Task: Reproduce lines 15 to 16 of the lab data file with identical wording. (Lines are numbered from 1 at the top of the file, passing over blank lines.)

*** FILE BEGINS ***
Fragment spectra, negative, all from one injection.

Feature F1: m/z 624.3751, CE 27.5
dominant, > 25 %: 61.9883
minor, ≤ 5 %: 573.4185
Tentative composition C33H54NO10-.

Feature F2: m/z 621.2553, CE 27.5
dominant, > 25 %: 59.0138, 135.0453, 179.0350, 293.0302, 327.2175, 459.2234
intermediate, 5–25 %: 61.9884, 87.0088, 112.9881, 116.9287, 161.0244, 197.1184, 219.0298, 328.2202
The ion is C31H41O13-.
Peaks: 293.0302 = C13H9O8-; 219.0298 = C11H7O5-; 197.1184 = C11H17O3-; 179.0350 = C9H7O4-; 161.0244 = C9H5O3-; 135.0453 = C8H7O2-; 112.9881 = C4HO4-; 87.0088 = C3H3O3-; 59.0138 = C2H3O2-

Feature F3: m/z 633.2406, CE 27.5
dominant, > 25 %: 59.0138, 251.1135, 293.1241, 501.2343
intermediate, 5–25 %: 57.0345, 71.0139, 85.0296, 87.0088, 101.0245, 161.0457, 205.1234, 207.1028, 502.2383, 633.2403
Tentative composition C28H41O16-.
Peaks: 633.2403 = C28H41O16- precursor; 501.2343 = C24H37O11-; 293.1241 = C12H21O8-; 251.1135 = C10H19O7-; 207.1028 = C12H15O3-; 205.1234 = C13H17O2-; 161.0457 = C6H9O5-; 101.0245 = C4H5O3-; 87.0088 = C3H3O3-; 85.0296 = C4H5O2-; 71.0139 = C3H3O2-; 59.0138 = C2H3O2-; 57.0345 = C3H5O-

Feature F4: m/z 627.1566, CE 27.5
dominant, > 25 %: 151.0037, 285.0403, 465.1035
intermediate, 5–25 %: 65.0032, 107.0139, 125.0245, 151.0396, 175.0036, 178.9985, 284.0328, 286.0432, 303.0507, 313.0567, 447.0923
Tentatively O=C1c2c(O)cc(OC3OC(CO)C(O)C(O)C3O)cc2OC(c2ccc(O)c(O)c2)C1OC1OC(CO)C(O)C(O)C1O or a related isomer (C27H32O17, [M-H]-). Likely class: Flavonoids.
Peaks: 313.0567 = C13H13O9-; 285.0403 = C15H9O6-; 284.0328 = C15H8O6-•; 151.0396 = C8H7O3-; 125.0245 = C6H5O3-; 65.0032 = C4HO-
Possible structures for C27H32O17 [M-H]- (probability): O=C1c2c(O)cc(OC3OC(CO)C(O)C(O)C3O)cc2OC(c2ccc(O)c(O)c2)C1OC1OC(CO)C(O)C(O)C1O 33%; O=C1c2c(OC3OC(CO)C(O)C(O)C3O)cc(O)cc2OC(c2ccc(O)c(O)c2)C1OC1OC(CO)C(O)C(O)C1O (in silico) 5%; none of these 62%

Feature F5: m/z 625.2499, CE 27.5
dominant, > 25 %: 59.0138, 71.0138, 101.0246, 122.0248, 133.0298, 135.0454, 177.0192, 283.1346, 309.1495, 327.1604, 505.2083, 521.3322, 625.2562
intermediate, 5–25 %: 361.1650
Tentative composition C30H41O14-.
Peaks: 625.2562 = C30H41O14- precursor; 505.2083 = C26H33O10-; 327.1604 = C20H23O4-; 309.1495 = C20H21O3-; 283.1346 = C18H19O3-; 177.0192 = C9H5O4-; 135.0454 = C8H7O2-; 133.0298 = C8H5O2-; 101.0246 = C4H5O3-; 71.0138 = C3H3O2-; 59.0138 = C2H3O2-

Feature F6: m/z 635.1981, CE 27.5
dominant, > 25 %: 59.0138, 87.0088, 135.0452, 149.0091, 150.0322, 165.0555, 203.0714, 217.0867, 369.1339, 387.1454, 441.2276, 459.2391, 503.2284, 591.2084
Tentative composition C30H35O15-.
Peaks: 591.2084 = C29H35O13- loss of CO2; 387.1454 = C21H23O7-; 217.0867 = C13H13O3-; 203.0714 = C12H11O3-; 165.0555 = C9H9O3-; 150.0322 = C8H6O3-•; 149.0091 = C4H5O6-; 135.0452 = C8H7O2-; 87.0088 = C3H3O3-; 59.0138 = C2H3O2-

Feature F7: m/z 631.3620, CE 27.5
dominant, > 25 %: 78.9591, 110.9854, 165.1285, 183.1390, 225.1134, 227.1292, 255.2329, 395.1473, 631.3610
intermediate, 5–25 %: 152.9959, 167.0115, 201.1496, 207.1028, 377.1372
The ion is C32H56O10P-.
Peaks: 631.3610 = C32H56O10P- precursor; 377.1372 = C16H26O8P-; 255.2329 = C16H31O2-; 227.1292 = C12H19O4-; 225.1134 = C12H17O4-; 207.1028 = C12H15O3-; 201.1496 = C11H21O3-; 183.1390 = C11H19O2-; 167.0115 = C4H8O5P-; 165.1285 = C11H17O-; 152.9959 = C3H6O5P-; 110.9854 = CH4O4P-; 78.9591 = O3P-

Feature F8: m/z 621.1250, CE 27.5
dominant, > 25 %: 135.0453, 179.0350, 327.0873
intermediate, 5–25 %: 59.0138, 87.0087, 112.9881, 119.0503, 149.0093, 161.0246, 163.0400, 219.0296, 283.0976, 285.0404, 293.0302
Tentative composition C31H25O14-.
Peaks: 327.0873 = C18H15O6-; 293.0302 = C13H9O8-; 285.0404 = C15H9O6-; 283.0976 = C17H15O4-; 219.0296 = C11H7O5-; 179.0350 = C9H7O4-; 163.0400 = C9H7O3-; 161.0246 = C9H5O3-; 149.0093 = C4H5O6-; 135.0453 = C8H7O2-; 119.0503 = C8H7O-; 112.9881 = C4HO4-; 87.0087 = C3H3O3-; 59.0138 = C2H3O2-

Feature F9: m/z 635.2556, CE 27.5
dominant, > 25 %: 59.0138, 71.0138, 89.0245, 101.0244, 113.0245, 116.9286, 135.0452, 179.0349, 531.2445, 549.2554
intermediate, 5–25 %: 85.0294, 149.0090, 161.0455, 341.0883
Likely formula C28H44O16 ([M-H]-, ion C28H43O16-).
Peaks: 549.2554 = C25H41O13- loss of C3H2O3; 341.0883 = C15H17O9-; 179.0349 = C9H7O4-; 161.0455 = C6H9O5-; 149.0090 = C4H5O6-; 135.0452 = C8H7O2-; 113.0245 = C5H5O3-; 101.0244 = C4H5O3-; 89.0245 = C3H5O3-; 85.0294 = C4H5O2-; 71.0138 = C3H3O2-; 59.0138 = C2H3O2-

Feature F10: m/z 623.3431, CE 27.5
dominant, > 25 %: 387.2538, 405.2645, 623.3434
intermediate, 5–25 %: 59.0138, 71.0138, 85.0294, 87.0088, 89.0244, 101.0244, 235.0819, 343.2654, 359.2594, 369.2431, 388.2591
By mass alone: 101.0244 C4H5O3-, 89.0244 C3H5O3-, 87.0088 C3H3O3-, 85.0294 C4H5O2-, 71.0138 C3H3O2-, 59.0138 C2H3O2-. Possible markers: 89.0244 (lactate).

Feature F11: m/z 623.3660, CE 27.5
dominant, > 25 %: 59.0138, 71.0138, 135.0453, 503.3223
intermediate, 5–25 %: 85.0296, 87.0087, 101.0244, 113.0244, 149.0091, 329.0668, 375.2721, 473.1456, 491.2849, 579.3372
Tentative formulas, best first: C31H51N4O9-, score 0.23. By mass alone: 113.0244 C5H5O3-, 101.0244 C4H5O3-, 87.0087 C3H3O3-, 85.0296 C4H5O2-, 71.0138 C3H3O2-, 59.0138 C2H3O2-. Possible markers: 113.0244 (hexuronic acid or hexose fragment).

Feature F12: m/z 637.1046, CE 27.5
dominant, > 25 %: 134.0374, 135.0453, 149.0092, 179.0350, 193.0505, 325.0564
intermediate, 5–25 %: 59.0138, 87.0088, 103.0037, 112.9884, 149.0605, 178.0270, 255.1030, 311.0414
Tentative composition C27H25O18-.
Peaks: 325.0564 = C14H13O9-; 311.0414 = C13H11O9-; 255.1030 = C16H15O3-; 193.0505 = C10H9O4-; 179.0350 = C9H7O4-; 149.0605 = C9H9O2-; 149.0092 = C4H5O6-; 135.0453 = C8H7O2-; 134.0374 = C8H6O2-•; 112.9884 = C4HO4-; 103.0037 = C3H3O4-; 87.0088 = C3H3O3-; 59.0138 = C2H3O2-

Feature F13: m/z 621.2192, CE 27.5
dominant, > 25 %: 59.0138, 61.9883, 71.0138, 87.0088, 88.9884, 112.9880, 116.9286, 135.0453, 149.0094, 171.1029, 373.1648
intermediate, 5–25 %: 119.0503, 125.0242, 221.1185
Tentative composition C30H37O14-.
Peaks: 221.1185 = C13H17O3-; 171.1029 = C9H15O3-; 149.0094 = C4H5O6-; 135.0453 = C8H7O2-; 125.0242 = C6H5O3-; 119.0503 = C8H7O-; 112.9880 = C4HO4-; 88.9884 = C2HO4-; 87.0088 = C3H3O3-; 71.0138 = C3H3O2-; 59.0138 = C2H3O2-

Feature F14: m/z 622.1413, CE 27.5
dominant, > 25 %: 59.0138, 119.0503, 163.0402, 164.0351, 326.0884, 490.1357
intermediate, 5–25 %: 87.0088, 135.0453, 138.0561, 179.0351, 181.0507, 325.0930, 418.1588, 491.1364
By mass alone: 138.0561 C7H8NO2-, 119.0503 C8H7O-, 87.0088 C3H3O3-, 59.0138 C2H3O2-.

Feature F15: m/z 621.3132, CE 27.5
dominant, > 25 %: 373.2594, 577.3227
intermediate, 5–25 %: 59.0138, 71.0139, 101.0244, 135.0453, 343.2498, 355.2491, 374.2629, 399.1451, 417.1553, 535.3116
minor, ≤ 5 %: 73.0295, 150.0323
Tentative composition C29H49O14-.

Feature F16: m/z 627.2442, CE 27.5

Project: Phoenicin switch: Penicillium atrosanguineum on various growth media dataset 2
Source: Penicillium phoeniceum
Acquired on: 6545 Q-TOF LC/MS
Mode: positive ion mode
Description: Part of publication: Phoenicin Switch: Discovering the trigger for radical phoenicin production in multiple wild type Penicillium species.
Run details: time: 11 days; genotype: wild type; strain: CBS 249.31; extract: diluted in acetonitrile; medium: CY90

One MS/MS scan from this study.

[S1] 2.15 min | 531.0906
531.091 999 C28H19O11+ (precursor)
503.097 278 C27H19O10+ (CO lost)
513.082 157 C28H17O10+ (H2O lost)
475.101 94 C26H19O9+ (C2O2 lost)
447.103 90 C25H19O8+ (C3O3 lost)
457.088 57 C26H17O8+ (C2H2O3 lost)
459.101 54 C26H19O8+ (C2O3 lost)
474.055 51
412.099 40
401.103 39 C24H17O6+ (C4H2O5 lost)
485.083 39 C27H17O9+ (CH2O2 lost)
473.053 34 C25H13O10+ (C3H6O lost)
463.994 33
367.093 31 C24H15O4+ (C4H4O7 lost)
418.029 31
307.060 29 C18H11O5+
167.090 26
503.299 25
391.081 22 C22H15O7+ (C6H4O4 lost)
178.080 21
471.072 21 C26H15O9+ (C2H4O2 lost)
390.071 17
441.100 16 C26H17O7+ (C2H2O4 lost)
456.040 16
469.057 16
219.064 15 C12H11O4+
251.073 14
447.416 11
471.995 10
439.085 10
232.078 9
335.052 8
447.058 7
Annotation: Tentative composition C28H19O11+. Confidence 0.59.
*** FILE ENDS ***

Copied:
Peaks: 633.2403 = C28H41O16- precursor; 501.2343 = C24H37O11-; 293.1241 = C12H21O8-; 251.1135 = C10H19O7-; 207.1028 = C12H15O3-; 205.1234 = C13H17O2-; 161.0457 = C6H9O5-; 101.0245 = C4H5O3-; 87.0088 = C3H3O3-; 85.0296 = C4H5O2-; 71.0139 = C3H3O2-; 59.0138 = C2H3O2-; 57.0345 = C3H5O-

Feature F4: m/z 627.1566, CE 27.5